Thomas Newcomen (February 1664 – 5 August 1729) was an English inventor. He made the first practical steam engine for pumping water, the Newcomen steam engine.
His first engine was not very efficient, and used a lot of coal. The Watt steam engine, was much more fuel efficient. Watt and his partner Matthew Boulton got substantial royalties because their machines saved so much on fuel bills.
Surviving Newcomen engines[change | change source]
Perhaps the last Newcomen-style engine to be used commercially – and the last still on its original site – is at the Elsecar Heritage Centre, near Barnsley in South Yorkshire. Newcomen engines that can be seen working are the Newcomen Memorial Engine at Dartmouth and the replica engine at the Black Country Museum in Dudley, West Midlands.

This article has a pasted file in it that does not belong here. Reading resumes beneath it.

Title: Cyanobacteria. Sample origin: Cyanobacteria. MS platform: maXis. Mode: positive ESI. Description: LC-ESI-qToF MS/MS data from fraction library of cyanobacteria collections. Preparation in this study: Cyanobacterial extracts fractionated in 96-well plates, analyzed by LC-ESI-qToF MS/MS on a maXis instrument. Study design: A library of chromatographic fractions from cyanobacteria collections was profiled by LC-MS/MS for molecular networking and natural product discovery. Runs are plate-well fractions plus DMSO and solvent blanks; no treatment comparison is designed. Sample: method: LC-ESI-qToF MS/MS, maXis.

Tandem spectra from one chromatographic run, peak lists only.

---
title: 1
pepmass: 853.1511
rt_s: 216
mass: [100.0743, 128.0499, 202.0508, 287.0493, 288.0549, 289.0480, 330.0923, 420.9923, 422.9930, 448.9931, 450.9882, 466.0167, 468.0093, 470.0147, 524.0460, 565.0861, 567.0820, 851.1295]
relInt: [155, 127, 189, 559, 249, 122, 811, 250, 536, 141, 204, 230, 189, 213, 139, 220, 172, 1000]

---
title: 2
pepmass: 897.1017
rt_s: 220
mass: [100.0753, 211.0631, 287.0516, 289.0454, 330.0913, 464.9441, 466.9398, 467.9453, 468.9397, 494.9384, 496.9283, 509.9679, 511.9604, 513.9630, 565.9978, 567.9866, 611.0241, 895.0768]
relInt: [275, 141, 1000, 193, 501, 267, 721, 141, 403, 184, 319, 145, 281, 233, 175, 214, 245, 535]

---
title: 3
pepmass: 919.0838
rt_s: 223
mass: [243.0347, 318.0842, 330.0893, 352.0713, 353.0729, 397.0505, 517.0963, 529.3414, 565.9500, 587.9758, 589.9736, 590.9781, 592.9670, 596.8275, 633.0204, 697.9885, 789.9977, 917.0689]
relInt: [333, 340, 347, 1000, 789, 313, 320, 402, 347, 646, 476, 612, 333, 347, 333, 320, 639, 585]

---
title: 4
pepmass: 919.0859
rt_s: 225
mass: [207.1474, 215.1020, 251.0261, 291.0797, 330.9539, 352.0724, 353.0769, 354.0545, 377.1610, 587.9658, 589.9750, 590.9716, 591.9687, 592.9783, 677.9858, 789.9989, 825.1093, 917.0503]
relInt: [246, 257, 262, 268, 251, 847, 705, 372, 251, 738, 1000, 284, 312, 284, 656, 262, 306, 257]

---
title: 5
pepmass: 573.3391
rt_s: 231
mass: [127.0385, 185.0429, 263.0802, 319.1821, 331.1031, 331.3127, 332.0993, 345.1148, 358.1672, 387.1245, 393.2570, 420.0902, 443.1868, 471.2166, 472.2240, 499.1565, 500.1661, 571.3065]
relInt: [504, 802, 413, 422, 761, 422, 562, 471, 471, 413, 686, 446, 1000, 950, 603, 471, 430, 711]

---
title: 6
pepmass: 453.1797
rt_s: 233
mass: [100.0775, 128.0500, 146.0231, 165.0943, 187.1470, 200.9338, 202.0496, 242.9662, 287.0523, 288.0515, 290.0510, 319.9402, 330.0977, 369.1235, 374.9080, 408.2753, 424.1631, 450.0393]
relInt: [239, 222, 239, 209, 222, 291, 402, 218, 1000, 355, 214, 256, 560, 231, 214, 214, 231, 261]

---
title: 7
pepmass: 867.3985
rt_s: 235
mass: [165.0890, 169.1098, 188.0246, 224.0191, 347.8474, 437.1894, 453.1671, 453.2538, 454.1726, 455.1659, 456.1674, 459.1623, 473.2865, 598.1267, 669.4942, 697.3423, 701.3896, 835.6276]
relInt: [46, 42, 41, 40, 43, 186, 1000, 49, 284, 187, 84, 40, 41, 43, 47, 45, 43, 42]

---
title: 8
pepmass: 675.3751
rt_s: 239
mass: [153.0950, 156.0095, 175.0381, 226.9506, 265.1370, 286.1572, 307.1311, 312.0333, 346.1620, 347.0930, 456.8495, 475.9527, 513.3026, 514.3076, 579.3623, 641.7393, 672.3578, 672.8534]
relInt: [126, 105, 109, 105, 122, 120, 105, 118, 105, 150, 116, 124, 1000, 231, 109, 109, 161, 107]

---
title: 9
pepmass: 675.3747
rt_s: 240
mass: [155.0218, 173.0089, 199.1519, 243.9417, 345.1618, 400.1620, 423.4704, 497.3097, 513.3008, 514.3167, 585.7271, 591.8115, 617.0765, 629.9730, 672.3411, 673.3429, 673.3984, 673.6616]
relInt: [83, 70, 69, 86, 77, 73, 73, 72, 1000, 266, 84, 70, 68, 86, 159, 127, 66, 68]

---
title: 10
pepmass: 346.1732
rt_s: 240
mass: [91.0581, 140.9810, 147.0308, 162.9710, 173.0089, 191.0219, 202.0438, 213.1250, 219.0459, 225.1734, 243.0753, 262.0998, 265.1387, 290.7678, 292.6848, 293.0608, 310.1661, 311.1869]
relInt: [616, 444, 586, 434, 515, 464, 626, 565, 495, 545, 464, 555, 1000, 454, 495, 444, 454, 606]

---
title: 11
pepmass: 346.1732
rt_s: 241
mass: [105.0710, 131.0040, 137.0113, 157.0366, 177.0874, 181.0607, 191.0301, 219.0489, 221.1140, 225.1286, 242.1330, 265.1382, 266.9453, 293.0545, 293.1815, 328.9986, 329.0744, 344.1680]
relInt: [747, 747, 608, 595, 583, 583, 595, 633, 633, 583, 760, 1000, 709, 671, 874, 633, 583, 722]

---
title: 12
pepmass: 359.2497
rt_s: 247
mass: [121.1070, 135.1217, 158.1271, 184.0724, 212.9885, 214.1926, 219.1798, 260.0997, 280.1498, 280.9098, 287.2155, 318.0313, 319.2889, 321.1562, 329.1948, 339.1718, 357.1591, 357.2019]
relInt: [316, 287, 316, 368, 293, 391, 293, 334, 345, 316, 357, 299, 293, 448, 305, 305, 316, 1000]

References[change | change source]
- Rolt L.T.C. & Allen J.S. 1977. The steam engines of Thomas Newcomen. 2 ed, Hartington: Moorland Publishing Company. ISBN 0-903485-42-7.
- Russell, Ben. "In pursuit of power". http://sciencemuseum.org.uk. Archived from the original on 24 March 2015. Retrieved 19 March 2015. External link in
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